Researchers Find Genetic Variants Linked to Smoking Behavior

02 April 2010

A international team of scientists has used data from genome-wide association studies to identify genetic variants associated with key smoking behaviors that have a significant impact on health.

CNCR researcher Danielle Posthuma was part of the statistical analysis subgroup of the largest genetic study of smoking to date, called the Tobacco and Genetics Consortium (TAG).

The TAG consortium is led by UNC-Chapel Hill genetics faculty members and UNC Lineberger members Helena Furberg, PhD and Patrick Sullivan, MD, collaborating with scientists from 16 large genetic studies world-wide, including the VU-NTR and -NESDA GAIN cohorts. They compared the DNA marker profiles between smokers and non-smokers to examine whether genetic variants affect whether people start to smoke. They also compared the DNA among smokers to see if genetic variants affected the number of cigarettes smoked per day, the age when people began to smoke and whether smokers were able to quit.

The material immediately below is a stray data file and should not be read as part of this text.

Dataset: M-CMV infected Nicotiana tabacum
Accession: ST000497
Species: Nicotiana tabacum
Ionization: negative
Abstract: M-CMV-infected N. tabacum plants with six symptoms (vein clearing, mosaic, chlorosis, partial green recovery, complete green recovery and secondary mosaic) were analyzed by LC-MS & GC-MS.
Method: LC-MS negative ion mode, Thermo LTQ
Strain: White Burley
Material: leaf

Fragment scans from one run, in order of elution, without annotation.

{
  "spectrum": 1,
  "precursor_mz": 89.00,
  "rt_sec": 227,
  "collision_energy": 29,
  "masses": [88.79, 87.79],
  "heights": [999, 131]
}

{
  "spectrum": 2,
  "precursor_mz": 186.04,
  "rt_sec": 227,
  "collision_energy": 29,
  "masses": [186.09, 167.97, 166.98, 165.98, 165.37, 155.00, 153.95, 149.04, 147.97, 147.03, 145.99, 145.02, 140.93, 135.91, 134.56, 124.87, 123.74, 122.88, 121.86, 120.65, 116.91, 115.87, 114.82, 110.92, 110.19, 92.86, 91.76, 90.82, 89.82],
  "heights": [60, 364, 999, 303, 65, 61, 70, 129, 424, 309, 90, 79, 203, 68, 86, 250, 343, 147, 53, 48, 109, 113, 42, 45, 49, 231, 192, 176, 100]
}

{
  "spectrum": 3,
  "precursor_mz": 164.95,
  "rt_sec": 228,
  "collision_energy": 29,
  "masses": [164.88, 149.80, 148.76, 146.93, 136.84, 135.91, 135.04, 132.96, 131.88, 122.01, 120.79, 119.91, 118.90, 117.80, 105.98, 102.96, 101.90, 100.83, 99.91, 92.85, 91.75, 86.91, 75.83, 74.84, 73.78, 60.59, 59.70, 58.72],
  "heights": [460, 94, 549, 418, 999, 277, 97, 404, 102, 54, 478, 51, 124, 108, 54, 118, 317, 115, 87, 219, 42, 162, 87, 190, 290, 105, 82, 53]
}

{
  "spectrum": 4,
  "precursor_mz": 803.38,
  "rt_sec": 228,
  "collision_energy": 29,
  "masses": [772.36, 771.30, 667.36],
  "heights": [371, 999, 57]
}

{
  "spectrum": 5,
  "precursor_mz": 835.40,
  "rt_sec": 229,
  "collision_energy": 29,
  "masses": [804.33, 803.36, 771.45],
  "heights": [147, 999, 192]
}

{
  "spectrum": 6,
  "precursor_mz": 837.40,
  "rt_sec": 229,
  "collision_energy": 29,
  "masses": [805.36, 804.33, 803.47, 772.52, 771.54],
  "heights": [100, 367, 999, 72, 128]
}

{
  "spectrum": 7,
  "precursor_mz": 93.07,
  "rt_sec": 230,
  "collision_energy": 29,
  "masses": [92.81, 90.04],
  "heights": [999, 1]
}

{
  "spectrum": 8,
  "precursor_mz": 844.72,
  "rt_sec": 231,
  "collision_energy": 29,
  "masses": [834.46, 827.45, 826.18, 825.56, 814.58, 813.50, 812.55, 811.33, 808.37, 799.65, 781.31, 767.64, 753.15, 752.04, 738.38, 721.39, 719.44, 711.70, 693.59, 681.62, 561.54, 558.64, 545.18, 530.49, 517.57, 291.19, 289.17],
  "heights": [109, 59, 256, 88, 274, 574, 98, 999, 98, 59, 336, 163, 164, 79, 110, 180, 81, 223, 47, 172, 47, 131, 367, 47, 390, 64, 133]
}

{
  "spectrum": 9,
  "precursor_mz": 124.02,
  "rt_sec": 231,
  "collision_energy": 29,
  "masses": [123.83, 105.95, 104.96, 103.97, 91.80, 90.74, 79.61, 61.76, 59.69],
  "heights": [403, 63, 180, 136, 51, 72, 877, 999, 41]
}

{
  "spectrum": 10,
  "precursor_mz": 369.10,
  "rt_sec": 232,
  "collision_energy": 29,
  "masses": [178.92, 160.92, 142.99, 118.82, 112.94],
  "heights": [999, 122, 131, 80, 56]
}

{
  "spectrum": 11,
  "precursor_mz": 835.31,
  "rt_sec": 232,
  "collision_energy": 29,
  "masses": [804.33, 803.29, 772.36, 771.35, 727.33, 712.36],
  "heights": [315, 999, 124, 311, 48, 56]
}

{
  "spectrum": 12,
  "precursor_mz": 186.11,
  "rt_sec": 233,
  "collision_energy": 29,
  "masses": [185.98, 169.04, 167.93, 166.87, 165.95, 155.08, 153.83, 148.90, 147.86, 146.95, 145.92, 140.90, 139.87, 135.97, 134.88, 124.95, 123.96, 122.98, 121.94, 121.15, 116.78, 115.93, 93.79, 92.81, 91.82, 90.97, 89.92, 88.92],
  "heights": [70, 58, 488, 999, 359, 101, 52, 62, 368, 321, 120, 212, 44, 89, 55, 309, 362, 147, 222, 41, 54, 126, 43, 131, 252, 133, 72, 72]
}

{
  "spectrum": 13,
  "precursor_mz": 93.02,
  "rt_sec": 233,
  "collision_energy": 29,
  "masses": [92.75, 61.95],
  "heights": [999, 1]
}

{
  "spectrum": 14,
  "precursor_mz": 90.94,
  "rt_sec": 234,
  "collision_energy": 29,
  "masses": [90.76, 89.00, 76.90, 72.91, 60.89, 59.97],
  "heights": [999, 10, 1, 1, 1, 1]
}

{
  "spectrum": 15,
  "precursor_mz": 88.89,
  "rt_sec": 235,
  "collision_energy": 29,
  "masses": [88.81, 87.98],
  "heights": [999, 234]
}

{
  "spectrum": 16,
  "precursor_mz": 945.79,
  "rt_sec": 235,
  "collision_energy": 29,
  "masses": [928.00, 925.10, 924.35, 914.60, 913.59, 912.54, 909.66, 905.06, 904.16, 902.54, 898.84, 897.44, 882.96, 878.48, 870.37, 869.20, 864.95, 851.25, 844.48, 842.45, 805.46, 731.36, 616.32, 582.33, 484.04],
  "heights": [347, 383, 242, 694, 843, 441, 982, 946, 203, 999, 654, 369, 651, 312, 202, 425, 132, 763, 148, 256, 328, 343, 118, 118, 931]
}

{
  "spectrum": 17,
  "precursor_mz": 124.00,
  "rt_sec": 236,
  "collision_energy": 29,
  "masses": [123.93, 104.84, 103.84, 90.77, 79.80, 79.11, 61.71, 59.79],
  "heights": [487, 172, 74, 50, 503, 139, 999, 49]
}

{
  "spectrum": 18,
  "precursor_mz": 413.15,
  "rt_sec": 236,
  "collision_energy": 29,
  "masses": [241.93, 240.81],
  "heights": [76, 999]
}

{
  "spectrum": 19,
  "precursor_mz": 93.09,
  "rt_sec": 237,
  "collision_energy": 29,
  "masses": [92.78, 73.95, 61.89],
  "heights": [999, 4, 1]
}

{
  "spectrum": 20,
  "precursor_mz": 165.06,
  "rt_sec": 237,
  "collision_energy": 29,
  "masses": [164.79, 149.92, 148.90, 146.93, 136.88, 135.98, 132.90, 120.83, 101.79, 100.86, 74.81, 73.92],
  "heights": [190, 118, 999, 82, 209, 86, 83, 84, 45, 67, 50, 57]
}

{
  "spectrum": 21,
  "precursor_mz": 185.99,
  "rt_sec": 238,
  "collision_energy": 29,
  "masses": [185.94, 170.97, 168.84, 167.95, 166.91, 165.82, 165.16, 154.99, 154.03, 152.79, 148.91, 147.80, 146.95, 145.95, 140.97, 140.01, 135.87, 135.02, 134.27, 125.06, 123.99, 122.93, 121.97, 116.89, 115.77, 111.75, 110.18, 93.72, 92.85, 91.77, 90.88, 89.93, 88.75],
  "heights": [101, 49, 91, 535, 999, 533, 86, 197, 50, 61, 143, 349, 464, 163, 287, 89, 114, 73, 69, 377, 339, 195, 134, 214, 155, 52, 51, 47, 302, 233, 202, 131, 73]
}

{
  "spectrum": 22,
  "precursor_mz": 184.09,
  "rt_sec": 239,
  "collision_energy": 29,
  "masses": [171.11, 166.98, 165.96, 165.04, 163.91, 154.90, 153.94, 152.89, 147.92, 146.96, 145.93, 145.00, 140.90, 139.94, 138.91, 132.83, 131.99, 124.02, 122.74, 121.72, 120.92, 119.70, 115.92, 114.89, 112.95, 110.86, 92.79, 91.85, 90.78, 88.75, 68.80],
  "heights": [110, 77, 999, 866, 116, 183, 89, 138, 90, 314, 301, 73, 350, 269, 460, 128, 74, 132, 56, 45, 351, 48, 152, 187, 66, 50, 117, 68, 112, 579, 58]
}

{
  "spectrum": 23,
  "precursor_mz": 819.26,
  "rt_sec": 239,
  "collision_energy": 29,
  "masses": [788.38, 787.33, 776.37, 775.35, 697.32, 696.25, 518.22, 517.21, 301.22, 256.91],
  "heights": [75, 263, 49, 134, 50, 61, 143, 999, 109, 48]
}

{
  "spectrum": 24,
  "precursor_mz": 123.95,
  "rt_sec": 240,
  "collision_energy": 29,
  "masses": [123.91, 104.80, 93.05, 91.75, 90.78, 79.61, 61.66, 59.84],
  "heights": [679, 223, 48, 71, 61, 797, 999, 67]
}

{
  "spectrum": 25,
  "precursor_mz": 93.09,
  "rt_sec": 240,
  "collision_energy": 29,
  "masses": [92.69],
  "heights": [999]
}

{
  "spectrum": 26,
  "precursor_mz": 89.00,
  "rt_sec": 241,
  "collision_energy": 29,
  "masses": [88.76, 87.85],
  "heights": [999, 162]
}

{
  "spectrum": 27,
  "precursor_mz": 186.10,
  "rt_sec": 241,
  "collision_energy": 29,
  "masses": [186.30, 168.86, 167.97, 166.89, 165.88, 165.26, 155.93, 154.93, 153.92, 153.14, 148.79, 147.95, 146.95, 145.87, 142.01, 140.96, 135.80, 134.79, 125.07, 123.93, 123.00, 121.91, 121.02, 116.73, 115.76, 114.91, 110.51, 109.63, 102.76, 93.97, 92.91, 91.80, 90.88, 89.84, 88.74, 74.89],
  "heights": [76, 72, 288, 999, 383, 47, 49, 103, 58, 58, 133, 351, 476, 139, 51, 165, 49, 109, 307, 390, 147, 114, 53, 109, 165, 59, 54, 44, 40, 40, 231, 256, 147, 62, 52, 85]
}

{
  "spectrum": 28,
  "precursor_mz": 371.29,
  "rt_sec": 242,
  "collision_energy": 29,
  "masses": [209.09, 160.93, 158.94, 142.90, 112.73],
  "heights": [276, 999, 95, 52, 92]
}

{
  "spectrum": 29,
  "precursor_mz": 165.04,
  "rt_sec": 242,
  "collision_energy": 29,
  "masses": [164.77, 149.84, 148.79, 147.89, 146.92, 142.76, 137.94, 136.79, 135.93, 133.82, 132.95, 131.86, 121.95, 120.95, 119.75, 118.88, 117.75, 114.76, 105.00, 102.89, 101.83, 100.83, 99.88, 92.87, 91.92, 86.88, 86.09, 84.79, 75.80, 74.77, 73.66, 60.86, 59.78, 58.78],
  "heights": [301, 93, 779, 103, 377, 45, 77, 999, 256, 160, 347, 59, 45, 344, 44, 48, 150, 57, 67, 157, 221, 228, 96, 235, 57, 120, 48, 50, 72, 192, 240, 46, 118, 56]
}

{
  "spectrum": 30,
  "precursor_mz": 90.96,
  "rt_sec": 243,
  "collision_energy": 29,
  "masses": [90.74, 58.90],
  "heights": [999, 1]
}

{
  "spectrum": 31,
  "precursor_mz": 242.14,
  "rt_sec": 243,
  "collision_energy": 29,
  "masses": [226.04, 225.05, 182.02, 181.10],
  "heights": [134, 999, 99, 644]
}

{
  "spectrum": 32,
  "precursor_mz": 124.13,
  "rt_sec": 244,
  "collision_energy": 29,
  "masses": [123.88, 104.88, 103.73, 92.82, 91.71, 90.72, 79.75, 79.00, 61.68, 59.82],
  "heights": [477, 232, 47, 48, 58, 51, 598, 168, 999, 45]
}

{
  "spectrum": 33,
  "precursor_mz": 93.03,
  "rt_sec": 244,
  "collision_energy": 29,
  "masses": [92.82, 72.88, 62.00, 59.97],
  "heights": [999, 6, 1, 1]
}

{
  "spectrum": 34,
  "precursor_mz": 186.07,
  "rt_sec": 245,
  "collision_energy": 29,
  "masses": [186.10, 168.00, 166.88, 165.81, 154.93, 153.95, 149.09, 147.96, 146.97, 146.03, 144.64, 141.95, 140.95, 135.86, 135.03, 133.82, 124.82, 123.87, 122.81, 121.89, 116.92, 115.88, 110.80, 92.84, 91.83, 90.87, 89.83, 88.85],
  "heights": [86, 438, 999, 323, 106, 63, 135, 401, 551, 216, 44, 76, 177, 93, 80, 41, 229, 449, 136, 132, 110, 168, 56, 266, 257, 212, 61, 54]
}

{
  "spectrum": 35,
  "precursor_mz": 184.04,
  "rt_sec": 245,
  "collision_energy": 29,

In a paper published this week in the journal Nature Genetics, the team reported that three genetic regions were associated with the number of cigarettes smoked per day, one region was associated with smoking initiation and one variant was associated with smoking cessation. The variants on chromosome 15 that were associated with heavy smoking lie within a region that contains nicotinic receptor genes, which other scientists have previously associated with nicotine dependence and lung cancer.

Genome-wide association studies (GWAS) search for genetic variants involved in a disease which may ultimately help prevent, diagnose, and treat the disease. Because smoking behavior is associated with many diseases, such as heart disease and cancer, the researchers were able to assemble more data to test the links between genetic variants and smoking than any one study could provide alone. The Tobacco and Genetics Consortium also collaborated with two other groups from Europe to confirm their findings; all three papers appear in Nature Genetics.

Statistical analyses for TAG were carried out on the Genetic Cluster Computer, which is supported by the Netherlands Scientific Organization and directed by CNCR researcher Posthuma.